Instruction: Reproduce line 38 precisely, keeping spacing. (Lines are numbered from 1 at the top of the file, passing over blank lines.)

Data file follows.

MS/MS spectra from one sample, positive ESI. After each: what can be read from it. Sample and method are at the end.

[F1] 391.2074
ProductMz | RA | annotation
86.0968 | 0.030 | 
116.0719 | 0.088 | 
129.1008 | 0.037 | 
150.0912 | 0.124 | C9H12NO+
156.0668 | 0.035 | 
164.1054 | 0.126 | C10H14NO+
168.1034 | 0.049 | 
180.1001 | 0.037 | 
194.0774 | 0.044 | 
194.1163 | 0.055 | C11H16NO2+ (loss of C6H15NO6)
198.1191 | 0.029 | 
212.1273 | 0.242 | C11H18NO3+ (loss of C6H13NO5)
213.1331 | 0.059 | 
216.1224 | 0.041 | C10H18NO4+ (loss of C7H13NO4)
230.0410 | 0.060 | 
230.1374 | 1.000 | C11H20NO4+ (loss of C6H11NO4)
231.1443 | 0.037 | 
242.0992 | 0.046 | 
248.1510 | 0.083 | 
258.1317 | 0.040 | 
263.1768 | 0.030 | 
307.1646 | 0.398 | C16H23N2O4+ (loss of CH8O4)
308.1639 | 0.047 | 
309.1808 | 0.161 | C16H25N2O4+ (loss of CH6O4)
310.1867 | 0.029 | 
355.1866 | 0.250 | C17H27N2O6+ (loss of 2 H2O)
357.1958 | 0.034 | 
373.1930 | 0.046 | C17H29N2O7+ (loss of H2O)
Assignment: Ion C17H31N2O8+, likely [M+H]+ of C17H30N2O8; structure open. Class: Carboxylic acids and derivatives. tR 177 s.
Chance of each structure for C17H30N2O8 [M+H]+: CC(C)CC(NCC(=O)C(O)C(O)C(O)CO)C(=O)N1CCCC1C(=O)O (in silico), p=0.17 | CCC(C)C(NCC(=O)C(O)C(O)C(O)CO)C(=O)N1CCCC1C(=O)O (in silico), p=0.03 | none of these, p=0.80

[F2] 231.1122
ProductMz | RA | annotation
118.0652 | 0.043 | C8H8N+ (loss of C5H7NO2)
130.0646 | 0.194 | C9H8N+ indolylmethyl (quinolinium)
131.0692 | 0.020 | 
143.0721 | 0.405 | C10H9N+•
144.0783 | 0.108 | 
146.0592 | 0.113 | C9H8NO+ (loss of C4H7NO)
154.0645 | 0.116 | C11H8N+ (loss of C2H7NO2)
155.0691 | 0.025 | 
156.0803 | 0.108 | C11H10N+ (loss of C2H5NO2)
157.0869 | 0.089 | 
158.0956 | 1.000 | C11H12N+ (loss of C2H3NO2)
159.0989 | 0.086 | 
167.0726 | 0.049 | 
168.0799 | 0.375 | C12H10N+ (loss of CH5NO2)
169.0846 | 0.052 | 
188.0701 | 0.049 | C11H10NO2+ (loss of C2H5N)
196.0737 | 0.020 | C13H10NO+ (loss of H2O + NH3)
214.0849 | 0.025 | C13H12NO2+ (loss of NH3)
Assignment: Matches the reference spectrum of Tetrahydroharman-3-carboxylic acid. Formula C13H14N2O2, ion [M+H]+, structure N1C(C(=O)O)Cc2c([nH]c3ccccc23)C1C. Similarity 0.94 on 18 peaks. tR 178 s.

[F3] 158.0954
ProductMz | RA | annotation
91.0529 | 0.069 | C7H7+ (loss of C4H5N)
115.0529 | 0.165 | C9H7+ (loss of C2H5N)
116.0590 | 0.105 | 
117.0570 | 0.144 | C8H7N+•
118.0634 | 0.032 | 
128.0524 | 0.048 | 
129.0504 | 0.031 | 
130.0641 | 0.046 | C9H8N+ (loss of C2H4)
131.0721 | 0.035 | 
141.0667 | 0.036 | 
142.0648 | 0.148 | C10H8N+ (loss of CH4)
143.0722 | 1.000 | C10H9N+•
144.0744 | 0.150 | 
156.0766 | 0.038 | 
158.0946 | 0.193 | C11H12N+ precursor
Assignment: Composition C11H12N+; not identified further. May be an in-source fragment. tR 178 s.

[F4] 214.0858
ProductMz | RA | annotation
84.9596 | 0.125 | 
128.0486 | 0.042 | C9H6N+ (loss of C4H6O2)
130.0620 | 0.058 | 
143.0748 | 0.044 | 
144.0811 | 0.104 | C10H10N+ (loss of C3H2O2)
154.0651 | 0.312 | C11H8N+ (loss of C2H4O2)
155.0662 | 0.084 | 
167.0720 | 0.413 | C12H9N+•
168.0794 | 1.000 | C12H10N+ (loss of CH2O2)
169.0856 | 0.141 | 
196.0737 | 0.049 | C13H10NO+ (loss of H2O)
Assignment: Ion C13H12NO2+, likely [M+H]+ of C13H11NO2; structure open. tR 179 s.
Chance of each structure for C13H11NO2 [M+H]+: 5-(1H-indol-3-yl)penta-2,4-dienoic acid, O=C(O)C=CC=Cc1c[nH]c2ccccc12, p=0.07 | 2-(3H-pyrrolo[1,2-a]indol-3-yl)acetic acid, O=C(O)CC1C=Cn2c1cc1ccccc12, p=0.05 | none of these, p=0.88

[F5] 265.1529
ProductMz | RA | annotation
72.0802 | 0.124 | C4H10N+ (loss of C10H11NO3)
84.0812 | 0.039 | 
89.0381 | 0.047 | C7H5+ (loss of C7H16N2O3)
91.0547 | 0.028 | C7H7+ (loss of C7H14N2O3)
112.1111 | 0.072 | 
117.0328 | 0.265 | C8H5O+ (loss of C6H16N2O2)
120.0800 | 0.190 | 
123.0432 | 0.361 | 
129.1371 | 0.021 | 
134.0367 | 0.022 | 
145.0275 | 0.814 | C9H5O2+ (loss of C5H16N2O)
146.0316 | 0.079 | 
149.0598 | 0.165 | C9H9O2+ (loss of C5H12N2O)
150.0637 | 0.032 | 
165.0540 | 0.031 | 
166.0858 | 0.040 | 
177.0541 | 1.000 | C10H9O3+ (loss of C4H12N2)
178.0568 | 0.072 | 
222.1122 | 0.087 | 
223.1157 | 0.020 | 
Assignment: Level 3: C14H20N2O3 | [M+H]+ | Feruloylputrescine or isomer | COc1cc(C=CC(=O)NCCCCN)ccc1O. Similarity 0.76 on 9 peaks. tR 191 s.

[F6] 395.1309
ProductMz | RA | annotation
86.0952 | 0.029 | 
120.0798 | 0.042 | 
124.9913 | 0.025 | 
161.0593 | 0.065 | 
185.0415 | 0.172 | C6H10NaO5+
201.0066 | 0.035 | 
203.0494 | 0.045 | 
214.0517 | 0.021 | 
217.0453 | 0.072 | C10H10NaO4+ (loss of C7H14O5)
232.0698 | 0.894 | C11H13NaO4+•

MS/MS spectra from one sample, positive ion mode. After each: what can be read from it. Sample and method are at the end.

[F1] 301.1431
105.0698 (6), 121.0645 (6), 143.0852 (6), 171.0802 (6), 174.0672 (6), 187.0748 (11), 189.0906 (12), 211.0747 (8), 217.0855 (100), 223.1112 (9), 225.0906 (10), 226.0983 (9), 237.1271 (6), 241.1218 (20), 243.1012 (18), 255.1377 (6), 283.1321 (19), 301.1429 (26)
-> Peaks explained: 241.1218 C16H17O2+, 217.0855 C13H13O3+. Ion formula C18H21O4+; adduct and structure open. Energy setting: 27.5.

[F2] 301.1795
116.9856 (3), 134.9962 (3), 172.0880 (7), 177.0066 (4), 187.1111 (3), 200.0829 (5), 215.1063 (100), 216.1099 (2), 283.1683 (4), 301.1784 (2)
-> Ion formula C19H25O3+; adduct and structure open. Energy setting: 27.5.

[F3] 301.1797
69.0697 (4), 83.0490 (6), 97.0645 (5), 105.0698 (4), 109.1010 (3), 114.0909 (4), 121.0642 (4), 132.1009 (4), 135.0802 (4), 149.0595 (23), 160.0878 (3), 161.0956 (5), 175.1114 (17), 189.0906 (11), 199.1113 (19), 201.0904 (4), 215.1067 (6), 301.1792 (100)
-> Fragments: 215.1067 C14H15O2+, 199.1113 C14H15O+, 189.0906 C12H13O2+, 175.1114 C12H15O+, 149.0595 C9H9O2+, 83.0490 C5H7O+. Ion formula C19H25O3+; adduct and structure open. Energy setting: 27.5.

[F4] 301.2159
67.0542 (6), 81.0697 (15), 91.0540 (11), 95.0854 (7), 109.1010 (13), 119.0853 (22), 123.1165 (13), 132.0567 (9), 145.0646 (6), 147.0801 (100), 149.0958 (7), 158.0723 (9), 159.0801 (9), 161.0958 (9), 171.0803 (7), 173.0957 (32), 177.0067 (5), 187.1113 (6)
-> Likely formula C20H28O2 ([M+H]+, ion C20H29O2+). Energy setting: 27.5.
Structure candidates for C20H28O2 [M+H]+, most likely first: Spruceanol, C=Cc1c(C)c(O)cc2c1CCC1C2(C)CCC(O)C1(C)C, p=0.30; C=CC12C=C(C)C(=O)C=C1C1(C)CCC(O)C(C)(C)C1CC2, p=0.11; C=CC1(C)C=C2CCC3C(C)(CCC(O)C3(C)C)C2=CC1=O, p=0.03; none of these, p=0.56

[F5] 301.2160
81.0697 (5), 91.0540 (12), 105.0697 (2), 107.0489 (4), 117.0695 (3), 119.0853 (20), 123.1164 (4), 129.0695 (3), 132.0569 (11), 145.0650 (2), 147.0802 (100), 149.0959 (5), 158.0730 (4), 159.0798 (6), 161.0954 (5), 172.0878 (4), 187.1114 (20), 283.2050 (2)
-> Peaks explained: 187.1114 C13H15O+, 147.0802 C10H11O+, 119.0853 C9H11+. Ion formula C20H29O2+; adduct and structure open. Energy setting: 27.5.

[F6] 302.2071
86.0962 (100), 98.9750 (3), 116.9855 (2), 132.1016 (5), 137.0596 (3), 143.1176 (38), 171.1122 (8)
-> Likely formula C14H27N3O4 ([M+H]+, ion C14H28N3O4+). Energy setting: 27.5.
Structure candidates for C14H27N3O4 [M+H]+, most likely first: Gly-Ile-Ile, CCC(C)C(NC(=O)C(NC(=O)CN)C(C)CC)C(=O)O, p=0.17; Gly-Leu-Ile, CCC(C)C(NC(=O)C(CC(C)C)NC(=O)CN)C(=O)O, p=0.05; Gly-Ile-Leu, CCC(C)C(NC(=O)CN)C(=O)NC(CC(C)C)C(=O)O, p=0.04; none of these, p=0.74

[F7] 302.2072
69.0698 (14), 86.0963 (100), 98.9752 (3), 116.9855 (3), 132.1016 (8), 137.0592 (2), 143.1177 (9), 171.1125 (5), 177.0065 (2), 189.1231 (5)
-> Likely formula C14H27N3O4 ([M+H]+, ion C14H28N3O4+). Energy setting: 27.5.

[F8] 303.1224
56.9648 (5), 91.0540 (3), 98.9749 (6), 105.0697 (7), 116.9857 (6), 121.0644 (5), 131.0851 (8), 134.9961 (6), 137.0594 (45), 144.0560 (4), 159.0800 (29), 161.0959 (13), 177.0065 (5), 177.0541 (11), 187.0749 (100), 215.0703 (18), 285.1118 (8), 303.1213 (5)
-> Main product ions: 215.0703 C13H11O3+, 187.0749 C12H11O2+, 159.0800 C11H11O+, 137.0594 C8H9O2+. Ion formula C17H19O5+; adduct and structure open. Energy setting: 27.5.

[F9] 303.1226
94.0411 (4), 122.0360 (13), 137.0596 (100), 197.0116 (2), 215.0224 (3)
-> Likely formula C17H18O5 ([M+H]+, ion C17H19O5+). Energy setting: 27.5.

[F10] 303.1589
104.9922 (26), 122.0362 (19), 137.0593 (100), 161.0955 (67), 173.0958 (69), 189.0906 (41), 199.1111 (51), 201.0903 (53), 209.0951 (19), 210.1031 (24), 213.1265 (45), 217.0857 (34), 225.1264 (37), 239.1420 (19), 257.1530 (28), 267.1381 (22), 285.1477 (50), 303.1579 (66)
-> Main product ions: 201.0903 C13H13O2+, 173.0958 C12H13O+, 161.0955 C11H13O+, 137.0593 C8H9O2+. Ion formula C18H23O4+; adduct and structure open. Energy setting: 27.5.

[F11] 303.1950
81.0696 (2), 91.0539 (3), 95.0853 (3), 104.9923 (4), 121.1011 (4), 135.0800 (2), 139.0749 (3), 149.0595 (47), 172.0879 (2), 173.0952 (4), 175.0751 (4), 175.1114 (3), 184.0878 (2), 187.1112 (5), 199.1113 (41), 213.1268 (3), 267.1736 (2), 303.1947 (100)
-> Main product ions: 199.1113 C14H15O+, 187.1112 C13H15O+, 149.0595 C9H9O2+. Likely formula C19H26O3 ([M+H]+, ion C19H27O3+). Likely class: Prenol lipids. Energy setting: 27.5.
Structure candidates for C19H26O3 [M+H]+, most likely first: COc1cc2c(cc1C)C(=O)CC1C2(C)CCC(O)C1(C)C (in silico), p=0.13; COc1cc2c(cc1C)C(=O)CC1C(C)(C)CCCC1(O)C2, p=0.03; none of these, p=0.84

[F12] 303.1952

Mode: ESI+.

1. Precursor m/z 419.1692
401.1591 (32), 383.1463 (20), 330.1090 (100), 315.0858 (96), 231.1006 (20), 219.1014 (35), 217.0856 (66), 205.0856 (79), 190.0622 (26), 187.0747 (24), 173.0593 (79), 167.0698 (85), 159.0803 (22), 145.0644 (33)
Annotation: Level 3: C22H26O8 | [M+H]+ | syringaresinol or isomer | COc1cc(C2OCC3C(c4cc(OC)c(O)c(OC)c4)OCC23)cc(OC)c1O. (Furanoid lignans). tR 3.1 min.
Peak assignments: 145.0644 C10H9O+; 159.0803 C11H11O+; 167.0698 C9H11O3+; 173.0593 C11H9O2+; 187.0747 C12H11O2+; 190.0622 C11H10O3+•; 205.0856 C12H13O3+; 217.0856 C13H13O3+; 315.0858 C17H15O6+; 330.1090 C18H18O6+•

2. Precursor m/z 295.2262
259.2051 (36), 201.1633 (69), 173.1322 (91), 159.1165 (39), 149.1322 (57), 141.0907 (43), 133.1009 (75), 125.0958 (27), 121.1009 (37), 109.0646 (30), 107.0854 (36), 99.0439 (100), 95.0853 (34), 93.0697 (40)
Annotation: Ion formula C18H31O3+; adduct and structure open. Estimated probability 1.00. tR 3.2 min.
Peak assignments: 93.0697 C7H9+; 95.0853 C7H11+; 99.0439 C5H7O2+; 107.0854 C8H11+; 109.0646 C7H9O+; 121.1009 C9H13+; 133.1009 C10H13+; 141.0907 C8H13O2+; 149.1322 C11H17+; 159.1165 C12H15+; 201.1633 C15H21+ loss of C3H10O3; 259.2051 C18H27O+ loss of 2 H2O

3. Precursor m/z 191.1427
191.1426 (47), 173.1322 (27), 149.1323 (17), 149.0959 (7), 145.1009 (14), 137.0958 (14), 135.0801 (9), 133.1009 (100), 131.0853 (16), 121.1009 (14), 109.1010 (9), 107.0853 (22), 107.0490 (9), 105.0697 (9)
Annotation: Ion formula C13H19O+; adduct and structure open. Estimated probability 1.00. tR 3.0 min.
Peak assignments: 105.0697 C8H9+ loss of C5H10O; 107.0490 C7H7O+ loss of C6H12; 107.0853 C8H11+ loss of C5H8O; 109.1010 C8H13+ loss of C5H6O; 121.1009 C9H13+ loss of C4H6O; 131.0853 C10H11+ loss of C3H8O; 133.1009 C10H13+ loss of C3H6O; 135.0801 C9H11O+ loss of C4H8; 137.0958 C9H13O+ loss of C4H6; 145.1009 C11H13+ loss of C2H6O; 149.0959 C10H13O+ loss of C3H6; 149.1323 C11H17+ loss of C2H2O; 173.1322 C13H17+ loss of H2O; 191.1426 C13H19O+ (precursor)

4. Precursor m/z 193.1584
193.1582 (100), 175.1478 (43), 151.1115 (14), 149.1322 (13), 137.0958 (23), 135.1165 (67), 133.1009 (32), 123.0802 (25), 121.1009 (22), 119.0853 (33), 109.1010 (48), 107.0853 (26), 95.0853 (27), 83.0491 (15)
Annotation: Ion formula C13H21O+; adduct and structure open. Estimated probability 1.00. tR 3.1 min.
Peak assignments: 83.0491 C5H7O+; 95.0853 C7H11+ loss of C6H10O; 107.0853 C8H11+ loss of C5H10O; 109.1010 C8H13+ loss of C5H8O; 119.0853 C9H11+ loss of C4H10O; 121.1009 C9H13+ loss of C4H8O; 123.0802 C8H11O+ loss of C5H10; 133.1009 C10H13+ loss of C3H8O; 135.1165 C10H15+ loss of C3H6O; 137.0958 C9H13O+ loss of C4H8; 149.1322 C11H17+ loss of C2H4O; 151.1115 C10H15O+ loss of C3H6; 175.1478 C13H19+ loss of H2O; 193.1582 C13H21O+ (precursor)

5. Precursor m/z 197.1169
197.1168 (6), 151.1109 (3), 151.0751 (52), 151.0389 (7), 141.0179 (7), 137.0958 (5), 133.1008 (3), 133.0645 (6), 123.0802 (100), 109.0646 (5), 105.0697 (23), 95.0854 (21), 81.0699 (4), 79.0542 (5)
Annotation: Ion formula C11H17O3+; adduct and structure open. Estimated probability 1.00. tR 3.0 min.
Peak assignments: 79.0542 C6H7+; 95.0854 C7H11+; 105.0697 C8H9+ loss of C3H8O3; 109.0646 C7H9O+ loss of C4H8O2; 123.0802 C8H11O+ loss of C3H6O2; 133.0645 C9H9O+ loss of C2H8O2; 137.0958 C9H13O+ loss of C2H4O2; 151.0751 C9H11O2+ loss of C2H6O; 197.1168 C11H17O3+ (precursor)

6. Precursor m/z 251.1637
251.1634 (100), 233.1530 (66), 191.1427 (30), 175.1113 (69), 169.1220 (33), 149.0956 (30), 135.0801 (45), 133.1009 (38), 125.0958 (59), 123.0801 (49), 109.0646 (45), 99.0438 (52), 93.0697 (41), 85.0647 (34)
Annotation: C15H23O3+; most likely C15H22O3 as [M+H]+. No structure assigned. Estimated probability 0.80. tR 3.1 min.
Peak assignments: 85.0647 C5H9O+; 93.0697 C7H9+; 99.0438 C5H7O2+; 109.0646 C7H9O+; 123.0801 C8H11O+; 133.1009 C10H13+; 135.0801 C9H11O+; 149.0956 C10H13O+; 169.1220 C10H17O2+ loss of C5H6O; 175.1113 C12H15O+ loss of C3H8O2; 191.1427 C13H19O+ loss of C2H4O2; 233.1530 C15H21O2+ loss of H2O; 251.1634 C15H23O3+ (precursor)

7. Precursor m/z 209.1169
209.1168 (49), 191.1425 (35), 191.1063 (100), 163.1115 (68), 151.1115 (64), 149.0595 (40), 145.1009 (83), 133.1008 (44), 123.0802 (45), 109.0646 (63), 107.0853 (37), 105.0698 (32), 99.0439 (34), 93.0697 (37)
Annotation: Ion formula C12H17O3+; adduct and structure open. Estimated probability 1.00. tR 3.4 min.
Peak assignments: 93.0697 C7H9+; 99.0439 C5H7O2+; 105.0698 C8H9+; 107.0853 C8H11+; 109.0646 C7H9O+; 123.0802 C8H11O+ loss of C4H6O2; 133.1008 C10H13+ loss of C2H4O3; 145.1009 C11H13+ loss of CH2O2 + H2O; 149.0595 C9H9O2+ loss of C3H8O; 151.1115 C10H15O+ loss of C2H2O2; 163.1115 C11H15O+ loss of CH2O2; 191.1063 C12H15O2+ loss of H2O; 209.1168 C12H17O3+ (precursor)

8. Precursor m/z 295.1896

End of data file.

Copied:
131.0692 | 0.020 | 